The Rise Of Emerging Adulthood
Last week I had the chance to be a plenary session at the Princeton Emerging Adults Conference. What are emerging adults? Folks ages 18-29 who according to Dr. Jeffrey Arnett (who first coined the term) are marked by identity exploration, a feeling of being “in between,” instability, self-focus, and a sense of possibility.
The other plenary speaker was Dr. Christian Smith from Notre Dame. In Chris’ first session, he summarized some of the findings in the book he-coauthored called “Souls in Transition: The Religious and Spiritual Lives of Emerging Adults” by listing a handful of sociological factors involved in “The Rise of Emerging Adulthood”. Or as he put it, “The social forces that put off becoming a ‘real adult’”.
- Expansion of higher education in latter 20th Century.
- Delayed age of first marriage and childbirth.
- Macro-economic changes requiring flexibility and mobility.
- Substantial parental support well into the 20s.
- The pill and other accessible contraceptives.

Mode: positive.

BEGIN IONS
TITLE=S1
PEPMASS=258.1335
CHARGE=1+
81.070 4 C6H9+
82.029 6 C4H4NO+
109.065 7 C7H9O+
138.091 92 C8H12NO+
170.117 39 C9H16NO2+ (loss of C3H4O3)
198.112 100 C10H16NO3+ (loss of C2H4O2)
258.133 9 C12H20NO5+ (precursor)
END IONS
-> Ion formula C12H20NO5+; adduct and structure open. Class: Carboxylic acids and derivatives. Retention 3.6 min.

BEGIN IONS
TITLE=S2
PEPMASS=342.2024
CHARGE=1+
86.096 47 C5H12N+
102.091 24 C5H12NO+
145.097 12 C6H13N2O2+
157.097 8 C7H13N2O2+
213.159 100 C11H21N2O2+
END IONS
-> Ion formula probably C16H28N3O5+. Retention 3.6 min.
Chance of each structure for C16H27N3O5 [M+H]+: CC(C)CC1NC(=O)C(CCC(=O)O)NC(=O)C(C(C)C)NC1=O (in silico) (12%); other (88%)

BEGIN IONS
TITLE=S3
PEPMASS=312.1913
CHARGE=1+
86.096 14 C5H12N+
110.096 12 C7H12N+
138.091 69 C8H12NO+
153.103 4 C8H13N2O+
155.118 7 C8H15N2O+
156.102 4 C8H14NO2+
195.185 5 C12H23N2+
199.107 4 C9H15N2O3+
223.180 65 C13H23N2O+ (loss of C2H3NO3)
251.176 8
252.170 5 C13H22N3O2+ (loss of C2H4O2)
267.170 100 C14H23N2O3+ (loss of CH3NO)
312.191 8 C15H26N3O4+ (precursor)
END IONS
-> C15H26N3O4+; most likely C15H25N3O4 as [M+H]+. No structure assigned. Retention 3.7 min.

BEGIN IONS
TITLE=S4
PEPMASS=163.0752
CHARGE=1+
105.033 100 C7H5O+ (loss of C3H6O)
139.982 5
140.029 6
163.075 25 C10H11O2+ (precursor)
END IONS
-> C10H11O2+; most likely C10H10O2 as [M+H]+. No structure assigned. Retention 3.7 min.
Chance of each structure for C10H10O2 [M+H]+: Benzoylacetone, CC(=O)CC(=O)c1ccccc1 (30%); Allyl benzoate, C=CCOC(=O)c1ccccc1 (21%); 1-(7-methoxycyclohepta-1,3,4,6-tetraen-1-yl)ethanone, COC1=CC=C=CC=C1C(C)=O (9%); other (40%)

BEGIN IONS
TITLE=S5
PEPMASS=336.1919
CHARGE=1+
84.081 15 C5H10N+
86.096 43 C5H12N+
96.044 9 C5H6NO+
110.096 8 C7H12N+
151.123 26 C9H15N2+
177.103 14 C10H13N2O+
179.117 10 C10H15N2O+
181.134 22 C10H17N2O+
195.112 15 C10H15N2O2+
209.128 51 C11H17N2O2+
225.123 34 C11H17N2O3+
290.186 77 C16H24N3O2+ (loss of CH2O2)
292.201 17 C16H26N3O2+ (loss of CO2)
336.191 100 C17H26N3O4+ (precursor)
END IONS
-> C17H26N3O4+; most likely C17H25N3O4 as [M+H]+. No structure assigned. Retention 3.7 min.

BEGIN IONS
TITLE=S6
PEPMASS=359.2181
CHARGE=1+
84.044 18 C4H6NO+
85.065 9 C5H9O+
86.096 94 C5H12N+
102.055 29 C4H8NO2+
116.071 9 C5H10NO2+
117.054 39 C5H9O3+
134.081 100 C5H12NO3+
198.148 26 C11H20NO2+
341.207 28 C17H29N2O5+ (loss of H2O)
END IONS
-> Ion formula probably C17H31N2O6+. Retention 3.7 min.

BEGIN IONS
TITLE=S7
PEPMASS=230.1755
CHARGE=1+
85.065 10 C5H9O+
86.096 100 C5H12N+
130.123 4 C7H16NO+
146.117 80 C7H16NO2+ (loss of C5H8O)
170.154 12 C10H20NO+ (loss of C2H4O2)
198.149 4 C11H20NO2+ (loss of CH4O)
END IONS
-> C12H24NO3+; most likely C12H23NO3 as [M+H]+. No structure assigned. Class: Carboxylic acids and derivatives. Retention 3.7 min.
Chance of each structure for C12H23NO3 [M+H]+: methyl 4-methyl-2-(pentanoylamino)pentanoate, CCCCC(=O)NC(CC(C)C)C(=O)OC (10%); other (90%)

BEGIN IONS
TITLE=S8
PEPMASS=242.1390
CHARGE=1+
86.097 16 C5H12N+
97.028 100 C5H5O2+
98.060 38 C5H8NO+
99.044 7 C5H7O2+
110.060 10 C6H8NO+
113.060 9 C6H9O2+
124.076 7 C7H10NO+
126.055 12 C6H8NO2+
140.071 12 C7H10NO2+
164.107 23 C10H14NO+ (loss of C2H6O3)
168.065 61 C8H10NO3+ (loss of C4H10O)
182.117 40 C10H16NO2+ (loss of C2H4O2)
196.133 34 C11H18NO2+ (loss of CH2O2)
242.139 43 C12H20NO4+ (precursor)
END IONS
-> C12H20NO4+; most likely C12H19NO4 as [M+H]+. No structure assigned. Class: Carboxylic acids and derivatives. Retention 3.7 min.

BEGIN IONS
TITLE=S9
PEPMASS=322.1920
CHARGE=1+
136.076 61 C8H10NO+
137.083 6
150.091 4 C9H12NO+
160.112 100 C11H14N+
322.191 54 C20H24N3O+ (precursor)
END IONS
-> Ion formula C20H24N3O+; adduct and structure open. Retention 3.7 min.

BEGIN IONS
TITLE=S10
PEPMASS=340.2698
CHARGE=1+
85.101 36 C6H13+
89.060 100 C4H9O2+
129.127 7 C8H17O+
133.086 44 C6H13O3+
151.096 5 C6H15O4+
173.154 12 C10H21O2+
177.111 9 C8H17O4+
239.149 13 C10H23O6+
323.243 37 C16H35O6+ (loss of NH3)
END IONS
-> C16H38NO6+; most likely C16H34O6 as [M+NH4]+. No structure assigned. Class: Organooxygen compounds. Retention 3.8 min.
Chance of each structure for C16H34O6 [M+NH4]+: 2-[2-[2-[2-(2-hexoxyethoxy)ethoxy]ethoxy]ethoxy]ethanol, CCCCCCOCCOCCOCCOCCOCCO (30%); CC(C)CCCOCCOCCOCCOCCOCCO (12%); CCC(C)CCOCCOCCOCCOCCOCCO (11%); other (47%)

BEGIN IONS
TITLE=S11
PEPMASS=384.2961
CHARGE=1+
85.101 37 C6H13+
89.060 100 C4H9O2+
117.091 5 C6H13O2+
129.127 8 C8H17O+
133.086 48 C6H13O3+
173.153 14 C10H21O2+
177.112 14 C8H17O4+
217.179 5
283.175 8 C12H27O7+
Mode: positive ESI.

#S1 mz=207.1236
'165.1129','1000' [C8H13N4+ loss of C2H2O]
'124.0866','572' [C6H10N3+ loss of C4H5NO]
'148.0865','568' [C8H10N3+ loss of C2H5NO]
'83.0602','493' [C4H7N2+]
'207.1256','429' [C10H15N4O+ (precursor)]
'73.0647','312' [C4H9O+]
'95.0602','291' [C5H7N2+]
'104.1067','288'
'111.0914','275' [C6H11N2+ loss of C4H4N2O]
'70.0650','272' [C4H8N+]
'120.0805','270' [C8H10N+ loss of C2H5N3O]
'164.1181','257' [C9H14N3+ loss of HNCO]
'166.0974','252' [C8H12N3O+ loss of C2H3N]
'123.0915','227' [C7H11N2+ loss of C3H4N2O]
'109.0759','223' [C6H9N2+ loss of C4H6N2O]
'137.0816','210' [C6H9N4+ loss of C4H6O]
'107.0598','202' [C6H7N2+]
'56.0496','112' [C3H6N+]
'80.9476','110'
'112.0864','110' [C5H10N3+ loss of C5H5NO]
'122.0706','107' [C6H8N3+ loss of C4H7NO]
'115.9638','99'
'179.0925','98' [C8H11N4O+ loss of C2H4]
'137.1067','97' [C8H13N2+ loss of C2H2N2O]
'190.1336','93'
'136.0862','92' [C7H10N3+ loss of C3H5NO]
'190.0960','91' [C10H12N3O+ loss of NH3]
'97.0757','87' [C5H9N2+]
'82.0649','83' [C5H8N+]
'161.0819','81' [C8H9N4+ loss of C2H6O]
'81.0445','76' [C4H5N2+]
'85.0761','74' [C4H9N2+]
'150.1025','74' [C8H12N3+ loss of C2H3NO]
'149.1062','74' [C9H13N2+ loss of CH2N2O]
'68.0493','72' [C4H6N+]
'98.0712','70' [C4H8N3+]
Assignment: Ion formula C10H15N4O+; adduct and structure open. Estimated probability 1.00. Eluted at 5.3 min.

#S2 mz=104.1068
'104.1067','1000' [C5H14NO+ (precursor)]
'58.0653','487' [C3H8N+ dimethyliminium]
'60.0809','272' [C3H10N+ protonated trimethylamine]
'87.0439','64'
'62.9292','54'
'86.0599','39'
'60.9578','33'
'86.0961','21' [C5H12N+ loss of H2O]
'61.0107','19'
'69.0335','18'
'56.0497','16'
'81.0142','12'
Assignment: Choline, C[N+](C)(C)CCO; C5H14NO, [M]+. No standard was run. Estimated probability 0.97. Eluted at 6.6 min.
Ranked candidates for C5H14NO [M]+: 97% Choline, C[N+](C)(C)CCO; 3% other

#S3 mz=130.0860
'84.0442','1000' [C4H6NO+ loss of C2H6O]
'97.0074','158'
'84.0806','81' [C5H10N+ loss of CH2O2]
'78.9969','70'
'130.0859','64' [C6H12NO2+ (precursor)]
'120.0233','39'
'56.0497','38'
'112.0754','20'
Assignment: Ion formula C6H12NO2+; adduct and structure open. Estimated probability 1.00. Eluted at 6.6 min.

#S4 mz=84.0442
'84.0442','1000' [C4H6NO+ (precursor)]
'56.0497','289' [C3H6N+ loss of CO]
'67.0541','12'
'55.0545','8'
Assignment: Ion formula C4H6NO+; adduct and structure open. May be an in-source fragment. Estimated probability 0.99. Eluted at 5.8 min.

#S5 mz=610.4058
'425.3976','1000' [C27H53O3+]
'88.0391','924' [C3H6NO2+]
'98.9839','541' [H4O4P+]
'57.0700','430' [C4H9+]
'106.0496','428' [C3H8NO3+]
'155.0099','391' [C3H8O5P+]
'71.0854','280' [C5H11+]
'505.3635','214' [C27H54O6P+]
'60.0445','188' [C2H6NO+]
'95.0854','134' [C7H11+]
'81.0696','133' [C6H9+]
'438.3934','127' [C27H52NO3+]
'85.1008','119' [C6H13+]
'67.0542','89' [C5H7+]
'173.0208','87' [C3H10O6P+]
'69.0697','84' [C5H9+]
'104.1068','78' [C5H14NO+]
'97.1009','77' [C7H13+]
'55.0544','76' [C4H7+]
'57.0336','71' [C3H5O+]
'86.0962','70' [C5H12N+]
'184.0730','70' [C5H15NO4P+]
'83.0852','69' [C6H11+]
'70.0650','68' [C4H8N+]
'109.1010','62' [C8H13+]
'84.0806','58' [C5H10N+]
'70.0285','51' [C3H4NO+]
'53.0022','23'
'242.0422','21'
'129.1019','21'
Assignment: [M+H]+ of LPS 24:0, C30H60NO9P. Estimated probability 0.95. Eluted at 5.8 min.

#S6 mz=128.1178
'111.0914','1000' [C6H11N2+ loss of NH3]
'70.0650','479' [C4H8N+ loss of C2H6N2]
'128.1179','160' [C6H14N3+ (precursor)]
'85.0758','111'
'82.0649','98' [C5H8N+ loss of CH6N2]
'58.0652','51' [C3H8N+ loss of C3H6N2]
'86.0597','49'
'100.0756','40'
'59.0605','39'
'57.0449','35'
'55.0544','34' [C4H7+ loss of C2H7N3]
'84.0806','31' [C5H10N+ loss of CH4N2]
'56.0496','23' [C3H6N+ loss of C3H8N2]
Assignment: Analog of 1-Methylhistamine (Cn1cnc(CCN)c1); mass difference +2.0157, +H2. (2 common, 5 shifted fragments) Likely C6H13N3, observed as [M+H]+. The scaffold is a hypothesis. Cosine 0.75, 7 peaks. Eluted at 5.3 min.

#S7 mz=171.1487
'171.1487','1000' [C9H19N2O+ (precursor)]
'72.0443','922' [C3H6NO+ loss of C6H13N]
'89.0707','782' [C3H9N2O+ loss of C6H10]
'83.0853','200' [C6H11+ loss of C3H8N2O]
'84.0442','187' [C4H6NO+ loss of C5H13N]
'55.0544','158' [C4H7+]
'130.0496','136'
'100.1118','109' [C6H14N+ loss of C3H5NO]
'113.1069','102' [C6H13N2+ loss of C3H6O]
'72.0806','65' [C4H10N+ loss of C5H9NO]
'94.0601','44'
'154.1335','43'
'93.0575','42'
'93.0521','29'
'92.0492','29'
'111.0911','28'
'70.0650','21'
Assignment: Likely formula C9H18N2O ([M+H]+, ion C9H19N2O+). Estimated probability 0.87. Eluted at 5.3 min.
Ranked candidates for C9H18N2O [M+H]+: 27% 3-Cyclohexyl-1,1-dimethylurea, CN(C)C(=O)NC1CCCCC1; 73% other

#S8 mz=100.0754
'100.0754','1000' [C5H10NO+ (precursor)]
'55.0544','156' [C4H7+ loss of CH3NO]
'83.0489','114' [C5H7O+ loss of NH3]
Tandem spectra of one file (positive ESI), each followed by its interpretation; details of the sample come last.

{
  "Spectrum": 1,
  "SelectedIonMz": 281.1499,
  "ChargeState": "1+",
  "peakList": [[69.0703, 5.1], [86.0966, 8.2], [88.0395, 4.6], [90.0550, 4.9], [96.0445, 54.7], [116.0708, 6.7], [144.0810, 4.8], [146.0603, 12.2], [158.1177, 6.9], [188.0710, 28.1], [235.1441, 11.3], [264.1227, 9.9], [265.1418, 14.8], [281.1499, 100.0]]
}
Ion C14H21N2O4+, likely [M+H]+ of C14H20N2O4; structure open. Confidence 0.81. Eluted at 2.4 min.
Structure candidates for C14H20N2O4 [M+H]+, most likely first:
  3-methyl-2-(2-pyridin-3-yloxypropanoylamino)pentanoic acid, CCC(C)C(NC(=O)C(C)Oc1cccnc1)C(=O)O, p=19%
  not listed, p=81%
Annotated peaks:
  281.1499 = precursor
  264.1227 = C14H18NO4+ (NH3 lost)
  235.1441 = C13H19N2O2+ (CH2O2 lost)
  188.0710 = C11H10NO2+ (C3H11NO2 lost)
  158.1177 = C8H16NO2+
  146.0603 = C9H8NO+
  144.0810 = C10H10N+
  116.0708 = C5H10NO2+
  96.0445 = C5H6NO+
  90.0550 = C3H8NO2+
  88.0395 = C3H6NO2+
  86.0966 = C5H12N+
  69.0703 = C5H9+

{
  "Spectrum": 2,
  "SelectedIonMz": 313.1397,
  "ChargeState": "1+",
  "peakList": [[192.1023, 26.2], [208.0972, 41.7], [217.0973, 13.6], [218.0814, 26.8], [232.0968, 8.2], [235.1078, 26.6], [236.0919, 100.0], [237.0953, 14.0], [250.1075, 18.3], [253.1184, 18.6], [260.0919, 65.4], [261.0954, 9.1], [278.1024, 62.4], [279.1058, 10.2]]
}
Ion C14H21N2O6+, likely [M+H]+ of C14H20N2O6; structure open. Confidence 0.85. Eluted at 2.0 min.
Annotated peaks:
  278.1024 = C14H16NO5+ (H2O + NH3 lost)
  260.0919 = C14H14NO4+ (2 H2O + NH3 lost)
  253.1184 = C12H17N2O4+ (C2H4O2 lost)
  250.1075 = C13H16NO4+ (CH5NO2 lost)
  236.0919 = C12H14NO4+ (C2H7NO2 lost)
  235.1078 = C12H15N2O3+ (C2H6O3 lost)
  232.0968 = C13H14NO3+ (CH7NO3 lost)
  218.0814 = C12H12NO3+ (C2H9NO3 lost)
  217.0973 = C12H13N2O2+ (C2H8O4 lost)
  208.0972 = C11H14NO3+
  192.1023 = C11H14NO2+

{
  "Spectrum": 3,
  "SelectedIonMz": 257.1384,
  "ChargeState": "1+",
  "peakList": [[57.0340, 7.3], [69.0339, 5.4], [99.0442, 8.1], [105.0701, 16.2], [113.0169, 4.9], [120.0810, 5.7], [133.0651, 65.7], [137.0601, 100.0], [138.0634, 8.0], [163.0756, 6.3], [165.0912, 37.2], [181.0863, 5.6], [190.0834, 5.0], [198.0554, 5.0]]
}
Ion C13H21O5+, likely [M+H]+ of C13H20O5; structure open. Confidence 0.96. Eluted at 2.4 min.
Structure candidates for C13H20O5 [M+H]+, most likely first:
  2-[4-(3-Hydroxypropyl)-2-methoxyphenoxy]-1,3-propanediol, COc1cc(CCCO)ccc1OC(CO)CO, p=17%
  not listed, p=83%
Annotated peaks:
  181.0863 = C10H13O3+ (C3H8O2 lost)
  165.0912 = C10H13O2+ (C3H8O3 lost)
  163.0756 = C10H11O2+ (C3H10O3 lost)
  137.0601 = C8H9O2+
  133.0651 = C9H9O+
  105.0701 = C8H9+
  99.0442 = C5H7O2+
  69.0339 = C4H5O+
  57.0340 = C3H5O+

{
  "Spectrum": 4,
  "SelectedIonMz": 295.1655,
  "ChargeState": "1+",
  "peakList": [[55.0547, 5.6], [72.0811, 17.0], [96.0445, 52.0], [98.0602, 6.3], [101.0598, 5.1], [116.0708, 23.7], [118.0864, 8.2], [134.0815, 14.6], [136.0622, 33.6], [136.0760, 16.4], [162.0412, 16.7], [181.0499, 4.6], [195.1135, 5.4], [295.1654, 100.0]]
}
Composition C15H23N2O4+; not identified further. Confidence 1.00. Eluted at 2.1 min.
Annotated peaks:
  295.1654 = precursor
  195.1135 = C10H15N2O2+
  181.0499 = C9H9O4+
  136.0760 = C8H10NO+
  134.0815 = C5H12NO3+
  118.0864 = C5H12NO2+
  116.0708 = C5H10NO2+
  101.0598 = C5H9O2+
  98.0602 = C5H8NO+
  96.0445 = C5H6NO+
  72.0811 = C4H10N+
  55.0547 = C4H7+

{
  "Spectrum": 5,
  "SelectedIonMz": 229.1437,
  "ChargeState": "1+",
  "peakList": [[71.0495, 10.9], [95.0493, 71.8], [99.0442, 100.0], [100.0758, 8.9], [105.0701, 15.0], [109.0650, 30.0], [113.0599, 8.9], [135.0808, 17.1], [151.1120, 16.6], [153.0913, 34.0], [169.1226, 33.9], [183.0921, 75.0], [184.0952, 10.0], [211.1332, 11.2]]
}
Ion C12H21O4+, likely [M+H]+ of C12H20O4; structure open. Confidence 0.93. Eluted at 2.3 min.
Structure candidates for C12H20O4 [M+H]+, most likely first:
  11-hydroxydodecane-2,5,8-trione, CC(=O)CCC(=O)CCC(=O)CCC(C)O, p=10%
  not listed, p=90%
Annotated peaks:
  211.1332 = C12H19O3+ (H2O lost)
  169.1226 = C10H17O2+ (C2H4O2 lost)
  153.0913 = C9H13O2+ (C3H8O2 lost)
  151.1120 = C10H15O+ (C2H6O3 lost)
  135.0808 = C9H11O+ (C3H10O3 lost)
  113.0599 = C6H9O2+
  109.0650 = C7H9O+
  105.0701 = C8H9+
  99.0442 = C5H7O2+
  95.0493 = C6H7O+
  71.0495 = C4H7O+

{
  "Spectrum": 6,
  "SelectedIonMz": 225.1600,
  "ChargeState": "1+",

- Cultural saturation of mass-consumer entertainment.
- Influence of postmodern relativism and skepticism.
While not one of the factors he listed, Chris mentioned an additional factor that I tend to think is one of the most important sociological factors that has contributed to this newly identified phase of life: lack of support. In my conversations with leaders of emerging adults who were gathered at Princeton, as well as our Sticky Faith/College Transition Project research, that consistently emerges as a dominant and fairly unique aspect of young adults today. Their relationships today leave them overstimulated and undersupported.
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